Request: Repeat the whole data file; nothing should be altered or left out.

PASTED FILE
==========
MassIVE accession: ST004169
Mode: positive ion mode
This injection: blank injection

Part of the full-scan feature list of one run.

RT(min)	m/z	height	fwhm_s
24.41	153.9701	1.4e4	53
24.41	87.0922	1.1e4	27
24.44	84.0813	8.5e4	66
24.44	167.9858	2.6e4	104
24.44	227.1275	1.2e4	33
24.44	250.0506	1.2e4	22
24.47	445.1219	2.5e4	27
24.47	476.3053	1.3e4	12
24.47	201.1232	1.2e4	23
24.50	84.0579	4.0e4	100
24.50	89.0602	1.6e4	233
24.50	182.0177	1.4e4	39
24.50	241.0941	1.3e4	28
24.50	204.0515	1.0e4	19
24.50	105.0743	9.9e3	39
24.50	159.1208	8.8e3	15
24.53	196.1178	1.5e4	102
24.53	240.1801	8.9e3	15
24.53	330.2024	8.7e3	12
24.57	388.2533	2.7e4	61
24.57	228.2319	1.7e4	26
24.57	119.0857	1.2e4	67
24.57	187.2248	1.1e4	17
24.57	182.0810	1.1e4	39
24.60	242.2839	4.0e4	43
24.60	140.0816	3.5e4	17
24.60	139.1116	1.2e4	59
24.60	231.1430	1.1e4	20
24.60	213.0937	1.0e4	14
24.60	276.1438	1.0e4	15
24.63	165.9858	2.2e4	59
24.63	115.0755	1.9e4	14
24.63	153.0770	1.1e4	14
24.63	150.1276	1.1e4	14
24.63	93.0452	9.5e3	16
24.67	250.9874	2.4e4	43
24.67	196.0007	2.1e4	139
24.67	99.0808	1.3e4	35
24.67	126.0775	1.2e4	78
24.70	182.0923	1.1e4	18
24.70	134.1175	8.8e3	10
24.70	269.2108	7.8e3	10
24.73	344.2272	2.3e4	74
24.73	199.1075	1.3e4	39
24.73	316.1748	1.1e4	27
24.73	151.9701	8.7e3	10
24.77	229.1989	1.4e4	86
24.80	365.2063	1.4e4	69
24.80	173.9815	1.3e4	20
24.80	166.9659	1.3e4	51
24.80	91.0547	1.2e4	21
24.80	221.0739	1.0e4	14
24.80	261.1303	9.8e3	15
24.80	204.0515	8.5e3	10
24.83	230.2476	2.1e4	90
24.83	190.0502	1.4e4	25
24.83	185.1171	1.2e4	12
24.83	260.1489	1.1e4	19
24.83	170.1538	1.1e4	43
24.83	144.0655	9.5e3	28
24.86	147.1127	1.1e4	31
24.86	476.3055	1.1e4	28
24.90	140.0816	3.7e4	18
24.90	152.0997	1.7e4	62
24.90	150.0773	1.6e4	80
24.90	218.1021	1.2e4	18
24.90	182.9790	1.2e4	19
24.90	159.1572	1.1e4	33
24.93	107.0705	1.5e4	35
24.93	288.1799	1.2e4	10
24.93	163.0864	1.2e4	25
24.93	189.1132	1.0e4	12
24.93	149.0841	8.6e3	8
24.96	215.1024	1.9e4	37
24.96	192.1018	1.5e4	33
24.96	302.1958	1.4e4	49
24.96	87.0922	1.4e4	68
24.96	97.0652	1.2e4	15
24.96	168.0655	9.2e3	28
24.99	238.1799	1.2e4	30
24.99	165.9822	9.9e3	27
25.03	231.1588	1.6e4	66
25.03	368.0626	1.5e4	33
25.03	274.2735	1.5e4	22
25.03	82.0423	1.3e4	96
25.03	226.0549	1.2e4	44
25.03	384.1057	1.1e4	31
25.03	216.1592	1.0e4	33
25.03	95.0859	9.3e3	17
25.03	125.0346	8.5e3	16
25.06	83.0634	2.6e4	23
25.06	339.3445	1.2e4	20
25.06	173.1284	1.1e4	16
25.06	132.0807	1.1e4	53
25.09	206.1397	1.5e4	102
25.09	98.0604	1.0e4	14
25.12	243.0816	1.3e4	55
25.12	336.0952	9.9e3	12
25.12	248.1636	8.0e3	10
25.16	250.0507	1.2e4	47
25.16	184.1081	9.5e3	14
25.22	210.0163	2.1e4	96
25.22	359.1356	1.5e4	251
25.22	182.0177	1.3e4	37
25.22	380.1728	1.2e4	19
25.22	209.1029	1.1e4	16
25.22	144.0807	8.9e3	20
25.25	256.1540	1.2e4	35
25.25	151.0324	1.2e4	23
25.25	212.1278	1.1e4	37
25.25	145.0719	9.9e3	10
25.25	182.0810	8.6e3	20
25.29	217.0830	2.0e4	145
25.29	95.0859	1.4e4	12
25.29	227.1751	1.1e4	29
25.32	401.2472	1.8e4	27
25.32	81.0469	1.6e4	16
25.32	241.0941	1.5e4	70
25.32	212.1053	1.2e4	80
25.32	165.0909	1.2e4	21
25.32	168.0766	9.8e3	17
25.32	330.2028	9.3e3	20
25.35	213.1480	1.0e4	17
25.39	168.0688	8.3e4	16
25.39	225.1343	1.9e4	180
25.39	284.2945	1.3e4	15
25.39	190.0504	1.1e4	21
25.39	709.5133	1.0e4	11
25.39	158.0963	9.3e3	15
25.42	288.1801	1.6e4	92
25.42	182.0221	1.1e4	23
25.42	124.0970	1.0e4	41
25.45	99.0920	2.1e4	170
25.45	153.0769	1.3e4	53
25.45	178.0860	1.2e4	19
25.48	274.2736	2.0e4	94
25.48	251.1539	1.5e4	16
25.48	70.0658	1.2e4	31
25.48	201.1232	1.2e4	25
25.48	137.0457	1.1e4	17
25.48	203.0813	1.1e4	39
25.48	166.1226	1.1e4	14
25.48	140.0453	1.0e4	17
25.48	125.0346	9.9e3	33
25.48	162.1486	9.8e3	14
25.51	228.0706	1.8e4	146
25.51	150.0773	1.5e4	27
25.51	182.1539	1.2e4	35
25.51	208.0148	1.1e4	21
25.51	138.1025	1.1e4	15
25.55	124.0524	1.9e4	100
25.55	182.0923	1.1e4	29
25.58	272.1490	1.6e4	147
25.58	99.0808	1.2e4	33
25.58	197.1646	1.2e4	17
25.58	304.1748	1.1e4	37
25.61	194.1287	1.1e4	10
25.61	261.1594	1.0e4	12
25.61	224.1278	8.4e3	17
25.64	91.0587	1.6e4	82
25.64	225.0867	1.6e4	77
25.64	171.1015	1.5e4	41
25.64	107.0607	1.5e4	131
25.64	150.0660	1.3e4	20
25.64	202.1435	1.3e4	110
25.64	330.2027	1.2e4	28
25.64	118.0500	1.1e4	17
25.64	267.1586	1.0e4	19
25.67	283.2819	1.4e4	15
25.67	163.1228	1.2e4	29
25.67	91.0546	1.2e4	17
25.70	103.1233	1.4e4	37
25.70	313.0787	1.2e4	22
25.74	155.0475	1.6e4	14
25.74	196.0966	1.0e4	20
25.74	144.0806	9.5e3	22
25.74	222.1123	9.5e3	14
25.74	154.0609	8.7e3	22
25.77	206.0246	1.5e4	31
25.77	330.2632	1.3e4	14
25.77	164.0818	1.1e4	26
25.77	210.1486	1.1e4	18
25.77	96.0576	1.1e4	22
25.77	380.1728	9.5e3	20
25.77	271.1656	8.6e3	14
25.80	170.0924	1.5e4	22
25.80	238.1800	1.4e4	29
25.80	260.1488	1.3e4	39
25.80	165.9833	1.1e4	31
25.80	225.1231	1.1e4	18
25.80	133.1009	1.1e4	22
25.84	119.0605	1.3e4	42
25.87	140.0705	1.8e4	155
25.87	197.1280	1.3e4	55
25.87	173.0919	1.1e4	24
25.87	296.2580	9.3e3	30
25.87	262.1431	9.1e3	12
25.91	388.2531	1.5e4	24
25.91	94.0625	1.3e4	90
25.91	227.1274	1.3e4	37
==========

MassIVE accession: ST004169
Mode: positive ion mode
This injection: blank injection

Part of the full-scan feature list of one run.

RT(min)	m/z	height	fwhm_s
24.41	153.9701	1.4e4	53
24.41	87.0922	1.1e4	27
24.44	84.0813	8.5e4	66
24.44	167.9858	2.6e4	104
24.44	227.1275	1.2e4	33
24.44	250.0506	1.2e4	22
24.47	445.1219	2.5e4	27
24.47	476.3053	1.3e4	12
24.47	201.1232	1.2e4	23
24.50	84.0579	4.0e4	100
24.50	89.0602	1.6e4	233
24.50	182.0177	1.4e4	39
24.50	241.0941	1.3e4	28
24.50	204.0515	1.0e4	19
24.50	105.0743	9.9e3	39
24.50	159.1208	8.8e3	15
24.53	196.1178	1.5e4	102
24.53	240.1801	8.9e3	15
24.53	330.2024	8.7e3	12
24.57	388.2533	2.7e4	61
24.57	228.2319	1.7e4	26
24.57	119.0857	1.2e4	67
24.57	187.2248	1.1e4	17
24.57	182.0810	1.1e4	39
24.60	242.2839	4.0e4	43
24.60	140.0816	3.5e4	17
24.60	139.1116	1.2e4	59
24.60	231.1430	1.1e4	20
24.60	213.0937	1.0e4	14
24.60	276.1438	1.0e4	15
24.63	165.9858	2.2e4	59
24.63	115.0755	1.9e4	14
24.63	153.0770	1.1e4	14
24.63	150.1276	1.1e4	14
24.63	93.0452	9.5e3	16
24.67	250.9874	2.4e4	43
24.67	196.0007	2.1e4	139
24.67	99.0808	1.3e4	35
24.67	126.0775	1.2e4	78
24.70	182.0923	1.1e4	18
24.70	134.1175	8.8e3	10
24.70	269.2108	7.8e3	10
24.73	344.2272	2.3e4	74
24.73	199.1075	1.3e4	39
24.73	316.1748	1.1e4	27
24.73	151.9701	8.7e3	10
24.77	229.1989	1.4e4	86
24.80	365.2063	1.4e4	69
24.80	173.9815	1.3e4	20
24.80	166.9659	1.3e4	51
24.80	91.0547	1.2e4	21
24.80	221.0739	1.0e4	14
24.80	261.1303	9.8e3	15
24.80	204.0515	8.5e3	10
24.83	230.2476	2.1e4	90
24.83	190.0502	1.4e4	25
24.83	185.1171	1.2e4	12
24.83	260.1489	1.1e4	19
24.83	170.1538	1.1e4	43
24.83	144.0655	9.5e3	28
24.86	147.1127	1.1e4	31
24.86	476.3055	1.1e4	28
24.90	140.0816	3.7e4	18
24.90	152.0997	1.7e4	62
24.90	150.0773	1.6e4	80
24.90	218.1021	1.2e4	18
24.90	182.9790	1.2e4	19
24.90	159.1572	1.1e4	33
24.93	107.0705	1.5e4	35
24.93	288.1799	1.2e4	10
24.93	163.0864	1.2e4	25
24.93	189.1132	1.0e4	12
24.93	149.0841	8.6e3	8
24.96	215.1024	1.9e4	37
24.96	192.1018	1.5e4	33
24.96	302.1958	1.4e4	49
24.96	87.0922	1.4e4	68
24.96	97.0652	1.2e4	15
24.96	168.0655	9.2e3	28
24.99	238.1799	1.2e4	30
24.99	165.9822	9.9e3	27
25.03	231.1588	1.6e4	66
25.03	368.0626	1.5e4	33
25.03	274.2735	1.5e4	22
25.03	82.0423	1.3e4	96
25.03	226.0549	1.2e4	44
25.03	384.1057	1.1e4	31
25.03	216.1592	1.0e4	33
25.03	95.0859	9.3e3	17
25.03	125.0346	8.5e3	16
25.06	83.0634	2.6e4	23
25.06	339.3445	1.2e4	20
25.06	173.1284	1.1e4	16
25.06	132.0807	1.1e4	53
25.09	206.1397	1.5e4	102
25.09	98.0604	1.0e4	14
25.12	243.0816	1.3e4	55
25.12	336.0952	9.9e3	12
25.12	248.1636	8.0e3	10
25.16	250.0507	1.2e4	47
25.16	184.1081	9.5e3	14
25.22	210.0163	2.1e4	96
25.22	359.1356	1.5e4	251
25.22	182.0177	1.3e4	37
25.22	380.1728	1.2e4	19
25.22	209.1029	1.1e4	16
25.22	144.0807	8.9e3	20
25.25	256.1540	1.2e4	35
25.25	151.0324	1.2e4	23
25.25	212.1278	1.1e4	37
25.25	145.0719	9.9e3	10
25.25	182.0810	8.6e3	20
25.29	217.0830	2.0e4	145
25.29	95.0859	1.4e4	12
25.29	227.1751	1.1e4	29
25.32	401.2472	1.8e4	27
25.32	81.0469	1.6e4	16
25.32	241.0941	1.5e4	70
25.32	212.1053	1.2e4	80
25.32	165.0909	1.2e4	21
25.32	168.0766	9.8e3	17
25.32	330.2028	9.3e3	20
25.35	213.1480	1.0e4	17
25.39	168.0688	8.3e4	16
25.39	225.1343	1.9e4	180
25.39	284.2945	1.3e4	15
25.39	190.0504	1.1e4	21
25.39	709.5133	1.0e4	11
25.39	158.0963	9.3e3	15
25.42	288.1801	1.6e4	92
25.42	182.0221	1.1e4	23
25.42	124.0970	1.0e4	41
25.45	99.0920	2.1e4	170
25.45	153.0769	1.3e4	53
25.45	178.0860	1.2e4	19
25.48	274.2736	2.0e4	94
25.48	251.1539	1.5e4	16
25.48	70.0658	1.2e4	31
25.48	201.1232	1.2e4	25
25.48	137.0457	1.1e4	17
25.48	203.0813	1.1e4	39
25.48	166.1226	1.1e4	14
25.48	140.0453	1.0e4	17
25.48	125.0346	9.9e3	33
25.48	162.1486	9.8e3	14
25.51	228.0706	1.8e4	146
25.51	150.0773	1.5e4	27
25.51	182.1539	1.2e4	35
25.51	208.0148	1.1e4	21
25.51	138.1025	1.1e4	15
25.55	124.0524	1.9e4	100
25.55	182.0923	1.1e4	29
25.58	272.1490	1.6e4	147
25.58	99.0808	1.2e4	33
25.58	197.1646	1.2e4	17
25.58	304.1748	1.1e4	37
25.61	194.1287	1.1e4	10
25.61	261.1594	1.0e4	12
25.61	224.1278	8.4e3	17
25.64	91.0587	1.6e4	82
25.64	225.0867	1.6e4	77
25.64	171.1015	1.5e4	41
25.64	107.0607	1.5e4	131
25.64	150.0660	1.3e4	20
25.64	202.1435	1.3e4	110
25.64	330.2027	1.2e4	28
25.64	118.0500	1.1e4	17
25.64	267.1586	1.0e4	19
25.67	283.2819	1.4e4	15
25.67	163.1228	1.2e4	29
25.67	91.0546	1.2e4	17
25.70	103.1233	1.4e4	37
25.70	313.0787	1.2e4	22
25.74	155.0475	1.6e4	14
25.74	196.0966	1.0e4	20
25.74	144.0806	9.5e3	22
25.74	222.1123	9.5e3	14
25.74	154.0609	8.7e3	22
25.77	206.0246	1.5e4	31
25.77	330.2632	1.3e4	14
25.77	164.0818	1.1e4	26
25.77	210.1486	1.1e4	18
25.77	96.0576	1.1e4	22
25.77	380.1728	9.5e3	20
25.77	271.1656	8.6e3	14
25.80	170.0924	1.5e4	22
25.80	238.1800	1.4e4	29
25.80	260.1488	1.3e4	39
25.80	165.9833	1.1e4	31
25.80	225.1231	1.1e4	18
25.80	133.1009	1.1e4	22
25.84	119.0605	1.3e4	42
25.87	140.0705	1.8e4	155
25.87	197.1280	1.3e4	55
25.87	173.0919	1.1e4	24
25.87	296.2580	9.3e3	30
25.87	262.1431	9.1e3	12
25.91	388.2531	1.5e4	24
25.91	94.0625	1.3e4	90
25.91	227.1274	1.3e4	37